This blog provides an informal forum for terrestrial invertebrate watchers to post recent sightings of interesting observations in the southern Vancouver Island region. Please send your sightings by email to Jeremy Tatum (jtatum@uvic.ca). Be sure to include your name, phone number, the species name (common or scientific) of the invertebrate you saw, location, date, and number of individuals. If you have a photograph you are willing to share, please send it along. Click on the title above for an index of past sightings.The index is updated most days.

2021 July 18

2021 July 18

    Jeff Gaskin writes:  Kirsten Mills has had a Mourning Cloak around where she lives on Shelbourne Street near Hillside Mall the last few days.  I’ve only seen Cabbage Whites, 12 Lorquin’s Admirals and about 5 Western Tiger Swallowtails in the Gorge/Cuthbert Holmes Park area. 

   Gordon Hart writes from the Highlands:  On Saturday , July 17, I saw my first Woodland Skipper of the year. There were also several Cabbage Whites , a Western Tiger Swallowtail, and a Lorquin’s Admiral. There are lots of dragonflies around now, including Western Pondhawks. I have attached a photo of a female.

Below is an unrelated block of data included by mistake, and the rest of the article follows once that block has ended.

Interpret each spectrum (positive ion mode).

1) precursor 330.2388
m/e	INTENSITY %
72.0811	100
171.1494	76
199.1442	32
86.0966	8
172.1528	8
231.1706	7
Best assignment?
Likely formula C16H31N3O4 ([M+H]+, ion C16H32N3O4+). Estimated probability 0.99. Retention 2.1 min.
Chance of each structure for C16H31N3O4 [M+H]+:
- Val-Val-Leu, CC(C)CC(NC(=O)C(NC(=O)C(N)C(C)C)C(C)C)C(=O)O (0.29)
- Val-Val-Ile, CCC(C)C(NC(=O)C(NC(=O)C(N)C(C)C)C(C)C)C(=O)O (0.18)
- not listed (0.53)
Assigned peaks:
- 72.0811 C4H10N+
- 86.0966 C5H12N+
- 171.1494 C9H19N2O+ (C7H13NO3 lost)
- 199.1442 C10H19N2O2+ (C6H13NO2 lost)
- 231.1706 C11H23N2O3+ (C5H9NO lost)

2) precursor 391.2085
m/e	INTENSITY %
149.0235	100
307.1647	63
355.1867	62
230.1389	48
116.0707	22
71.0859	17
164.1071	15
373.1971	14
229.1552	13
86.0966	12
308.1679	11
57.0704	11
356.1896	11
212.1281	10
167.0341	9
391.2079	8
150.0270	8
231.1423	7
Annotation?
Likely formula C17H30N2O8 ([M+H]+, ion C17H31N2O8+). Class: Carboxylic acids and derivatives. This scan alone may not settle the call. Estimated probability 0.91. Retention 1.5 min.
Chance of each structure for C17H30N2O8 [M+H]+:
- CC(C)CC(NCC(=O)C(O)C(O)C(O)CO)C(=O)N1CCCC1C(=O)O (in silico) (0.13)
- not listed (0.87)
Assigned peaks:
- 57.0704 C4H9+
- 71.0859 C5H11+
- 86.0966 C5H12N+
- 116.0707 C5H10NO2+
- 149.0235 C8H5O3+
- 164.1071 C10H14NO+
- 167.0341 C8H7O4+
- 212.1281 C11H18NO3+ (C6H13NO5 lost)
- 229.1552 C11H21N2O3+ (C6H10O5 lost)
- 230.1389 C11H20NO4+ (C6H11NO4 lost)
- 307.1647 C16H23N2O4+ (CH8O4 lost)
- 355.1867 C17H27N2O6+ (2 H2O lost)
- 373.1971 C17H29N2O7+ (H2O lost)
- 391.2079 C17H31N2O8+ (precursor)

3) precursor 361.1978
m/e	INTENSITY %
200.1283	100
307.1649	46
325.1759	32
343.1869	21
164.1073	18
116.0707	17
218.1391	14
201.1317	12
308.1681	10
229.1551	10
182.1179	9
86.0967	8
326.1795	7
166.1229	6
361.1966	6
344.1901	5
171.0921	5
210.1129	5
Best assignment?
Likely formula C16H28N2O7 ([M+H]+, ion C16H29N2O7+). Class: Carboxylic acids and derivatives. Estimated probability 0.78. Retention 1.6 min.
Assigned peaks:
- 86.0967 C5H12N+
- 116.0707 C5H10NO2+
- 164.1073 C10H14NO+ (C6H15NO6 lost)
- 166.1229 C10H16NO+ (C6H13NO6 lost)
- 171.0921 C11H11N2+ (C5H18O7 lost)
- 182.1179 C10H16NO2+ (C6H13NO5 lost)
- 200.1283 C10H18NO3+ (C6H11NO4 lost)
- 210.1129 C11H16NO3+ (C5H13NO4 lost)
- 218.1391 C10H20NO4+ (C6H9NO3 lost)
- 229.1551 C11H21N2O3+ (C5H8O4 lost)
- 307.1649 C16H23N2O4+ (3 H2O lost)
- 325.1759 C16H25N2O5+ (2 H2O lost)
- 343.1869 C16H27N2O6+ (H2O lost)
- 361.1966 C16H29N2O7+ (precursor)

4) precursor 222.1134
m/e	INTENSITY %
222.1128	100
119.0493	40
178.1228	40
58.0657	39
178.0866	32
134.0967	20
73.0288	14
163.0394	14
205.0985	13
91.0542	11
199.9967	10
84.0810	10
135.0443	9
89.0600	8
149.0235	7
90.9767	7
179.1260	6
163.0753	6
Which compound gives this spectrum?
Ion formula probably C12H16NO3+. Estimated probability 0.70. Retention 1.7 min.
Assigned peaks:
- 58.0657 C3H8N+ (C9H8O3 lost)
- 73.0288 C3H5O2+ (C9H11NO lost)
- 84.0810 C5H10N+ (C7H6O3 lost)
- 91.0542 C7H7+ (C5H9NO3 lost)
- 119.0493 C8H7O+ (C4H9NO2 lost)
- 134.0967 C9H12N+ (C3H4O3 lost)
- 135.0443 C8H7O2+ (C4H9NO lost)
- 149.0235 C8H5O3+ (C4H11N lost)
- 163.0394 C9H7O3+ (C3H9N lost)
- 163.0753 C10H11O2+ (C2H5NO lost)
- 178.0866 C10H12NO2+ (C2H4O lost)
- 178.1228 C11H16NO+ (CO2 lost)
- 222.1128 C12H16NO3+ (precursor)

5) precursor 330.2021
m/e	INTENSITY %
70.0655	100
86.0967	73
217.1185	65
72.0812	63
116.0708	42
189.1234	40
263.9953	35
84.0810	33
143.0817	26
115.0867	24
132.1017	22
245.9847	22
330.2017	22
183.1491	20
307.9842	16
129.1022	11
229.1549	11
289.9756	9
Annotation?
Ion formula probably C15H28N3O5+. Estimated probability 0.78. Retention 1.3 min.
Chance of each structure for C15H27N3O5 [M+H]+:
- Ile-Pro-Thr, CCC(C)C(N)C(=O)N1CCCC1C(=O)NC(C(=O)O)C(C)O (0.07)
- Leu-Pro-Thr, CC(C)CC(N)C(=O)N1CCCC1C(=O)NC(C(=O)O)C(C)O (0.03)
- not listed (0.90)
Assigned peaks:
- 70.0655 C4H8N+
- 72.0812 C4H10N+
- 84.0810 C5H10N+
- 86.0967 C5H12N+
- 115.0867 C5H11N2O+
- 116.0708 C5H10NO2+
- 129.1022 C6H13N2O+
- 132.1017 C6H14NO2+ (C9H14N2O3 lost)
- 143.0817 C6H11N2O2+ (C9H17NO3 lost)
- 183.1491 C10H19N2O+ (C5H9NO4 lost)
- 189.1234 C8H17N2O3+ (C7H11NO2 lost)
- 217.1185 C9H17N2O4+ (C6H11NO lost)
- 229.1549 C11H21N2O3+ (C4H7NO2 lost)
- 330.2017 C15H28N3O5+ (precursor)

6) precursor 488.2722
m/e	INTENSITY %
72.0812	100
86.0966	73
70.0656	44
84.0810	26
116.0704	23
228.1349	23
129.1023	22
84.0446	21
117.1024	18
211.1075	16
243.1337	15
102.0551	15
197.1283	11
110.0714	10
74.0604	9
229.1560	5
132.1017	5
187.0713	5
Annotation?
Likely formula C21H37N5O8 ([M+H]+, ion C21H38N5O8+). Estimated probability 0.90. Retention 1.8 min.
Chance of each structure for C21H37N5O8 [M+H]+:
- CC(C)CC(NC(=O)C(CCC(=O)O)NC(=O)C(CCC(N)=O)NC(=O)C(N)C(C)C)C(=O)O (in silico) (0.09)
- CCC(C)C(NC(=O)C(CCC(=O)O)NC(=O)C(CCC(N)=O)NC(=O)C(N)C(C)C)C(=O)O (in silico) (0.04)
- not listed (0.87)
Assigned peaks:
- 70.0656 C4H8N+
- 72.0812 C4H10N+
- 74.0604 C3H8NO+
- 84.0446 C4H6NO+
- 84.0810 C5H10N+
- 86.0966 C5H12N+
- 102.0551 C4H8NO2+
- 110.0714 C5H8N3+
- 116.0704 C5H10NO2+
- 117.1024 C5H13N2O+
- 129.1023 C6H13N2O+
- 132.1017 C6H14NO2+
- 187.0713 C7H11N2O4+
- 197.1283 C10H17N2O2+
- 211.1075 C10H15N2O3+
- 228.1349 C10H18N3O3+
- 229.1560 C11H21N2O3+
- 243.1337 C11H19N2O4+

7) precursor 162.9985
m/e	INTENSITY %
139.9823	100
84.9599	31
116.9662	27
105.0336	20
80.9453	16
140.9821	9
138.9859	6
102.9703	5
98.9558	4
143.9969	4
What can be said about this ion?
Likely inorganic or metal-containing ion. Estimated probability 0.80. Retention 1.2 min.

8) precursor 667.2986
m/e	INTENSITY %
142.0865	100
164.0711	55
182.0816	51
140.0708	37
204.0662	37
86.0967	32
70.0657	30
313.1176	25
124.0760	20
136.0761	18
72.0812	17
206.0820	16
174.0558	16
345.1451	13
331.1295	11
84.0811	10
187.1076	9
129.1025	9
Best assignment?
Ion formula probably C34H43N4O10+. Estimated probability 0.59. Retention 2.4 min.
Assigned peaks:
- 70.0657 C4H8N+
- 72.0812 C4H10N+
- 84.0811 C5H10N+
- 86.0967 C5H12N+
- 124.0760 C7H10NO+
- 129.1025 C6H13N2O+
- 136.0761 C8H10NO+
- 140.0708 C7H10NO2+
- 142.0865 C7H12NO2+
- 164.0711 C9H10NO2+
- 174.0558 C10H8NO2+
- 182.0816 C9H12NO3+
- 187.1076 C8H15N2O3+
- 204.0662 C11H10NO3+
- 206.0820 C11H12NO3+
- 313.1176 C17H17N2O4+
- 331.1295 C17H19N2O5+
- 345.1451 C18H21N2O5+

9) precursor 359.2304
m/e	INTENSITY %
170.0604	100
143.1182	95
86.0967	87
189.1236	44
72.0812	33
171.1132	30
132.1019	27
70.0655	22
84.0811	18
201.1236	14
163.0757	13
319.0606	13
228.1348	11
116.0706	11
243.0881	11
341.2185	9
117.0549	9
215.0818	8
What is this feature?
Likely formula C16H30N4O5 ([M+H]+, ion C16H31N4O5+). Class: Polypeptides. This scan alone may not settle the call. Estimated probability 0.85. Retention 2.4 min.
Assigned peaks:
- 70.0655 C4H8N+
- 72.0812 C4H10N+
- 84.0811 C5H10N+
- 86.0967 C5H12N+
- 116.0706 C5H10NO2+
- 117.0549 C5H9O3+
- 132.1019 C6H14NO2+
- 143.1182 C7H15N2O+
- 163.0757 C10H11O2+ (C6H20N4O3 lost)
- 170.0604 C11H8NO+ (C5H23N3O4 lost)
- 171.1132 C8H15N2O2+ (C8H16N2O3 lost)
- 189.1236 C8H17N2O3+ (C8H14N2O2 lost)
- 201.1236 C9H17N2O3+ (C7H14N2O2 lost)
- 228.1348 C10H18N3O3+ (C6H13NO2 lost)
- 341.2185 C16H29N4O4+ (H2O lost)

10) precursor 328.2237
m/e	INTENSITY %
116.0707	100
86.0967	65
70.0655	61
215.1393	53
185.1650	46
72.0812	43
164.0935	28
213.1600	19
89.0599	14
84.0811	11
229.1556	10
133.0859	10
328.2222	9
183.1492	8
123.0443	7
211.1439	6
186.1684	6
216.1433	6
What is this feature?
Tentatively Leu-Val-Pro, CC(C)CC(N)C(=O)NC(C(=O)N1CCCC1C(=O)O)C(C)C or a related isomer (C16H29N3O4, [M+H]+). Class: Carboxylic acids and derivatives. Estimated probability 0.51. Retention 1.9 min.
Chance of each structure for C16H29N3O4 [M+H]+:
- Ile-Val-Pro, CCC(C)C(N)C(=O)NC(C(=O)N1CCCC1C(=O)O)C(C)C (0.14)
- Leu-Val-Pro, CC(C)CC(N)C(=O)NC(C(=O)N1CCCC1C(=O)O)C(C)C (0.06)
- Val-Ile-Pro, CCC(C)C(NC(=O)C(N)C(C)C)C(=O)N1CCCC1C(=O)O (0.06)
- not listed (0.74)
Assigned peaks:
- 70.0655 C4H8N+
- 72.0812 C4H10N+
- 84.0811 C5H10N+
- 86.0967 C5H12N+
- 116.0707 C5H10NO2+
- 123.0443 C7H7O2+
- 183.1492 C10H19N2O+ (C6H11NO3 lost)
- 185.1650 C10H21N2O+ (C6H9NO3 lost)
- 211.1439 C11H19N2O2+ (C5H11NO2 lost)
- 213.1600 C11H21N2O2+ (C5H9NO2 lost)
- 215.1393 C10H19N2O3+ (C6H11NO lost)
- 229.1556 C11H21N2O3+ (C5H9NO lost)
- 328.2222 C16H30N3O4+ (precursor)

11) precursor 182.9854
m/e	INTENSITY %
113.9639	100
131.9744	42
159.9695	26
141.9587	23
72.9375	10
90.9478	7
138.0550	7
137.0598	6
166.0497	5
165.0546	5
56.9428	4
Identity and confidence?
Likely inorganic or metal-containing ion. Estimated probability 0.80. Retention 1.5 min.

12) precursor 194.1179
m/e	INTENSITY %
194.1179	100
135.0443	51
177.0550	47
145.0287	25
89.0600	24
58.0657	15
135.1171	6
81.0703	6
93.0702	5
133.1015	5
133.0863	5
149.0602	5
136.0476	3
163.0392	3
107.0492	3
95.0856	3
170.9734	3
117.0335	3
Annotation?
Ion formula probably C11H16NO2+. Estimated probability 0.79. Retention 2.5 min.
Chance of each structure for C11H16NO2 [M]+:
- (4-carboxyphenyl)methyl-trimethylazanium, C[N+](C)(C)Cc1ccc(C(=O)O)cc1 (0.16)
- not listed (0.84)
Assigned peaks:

Female Western Pondhawk Erythemis collocata (Odo.: Libellulidae)  Gordon Hart

 

 

Woodland Skipper Ochlodes sylvanoides (Lep.: Hesperiidae)  Gordon Hart

   Jeremy Tatum writes:  I learn something new every day.  I was looking at the Sussex (England) butterfly site http://www.sussex-butterflies.org.uk/sightings/     and it mentioned that the shape of the tip of the antenna in Ochlodes  is different from that in Thymelicus.  (In terms of our butterflies here, that is Woodland and Essex Skippers.)   That sounds like a challenge for someone here to get a pair of photographs to illustrate this. In addition, it would be nice to get a photograph of the underside of the tip of the antenna of an Essex Skipper.  It is usually black.   If you find one in which the underside of the tip is orange, I would be very excited indeed.

   Jeremy continues:  It is the time of year to cast our eyes upwards from time to time to look for Pine Whites.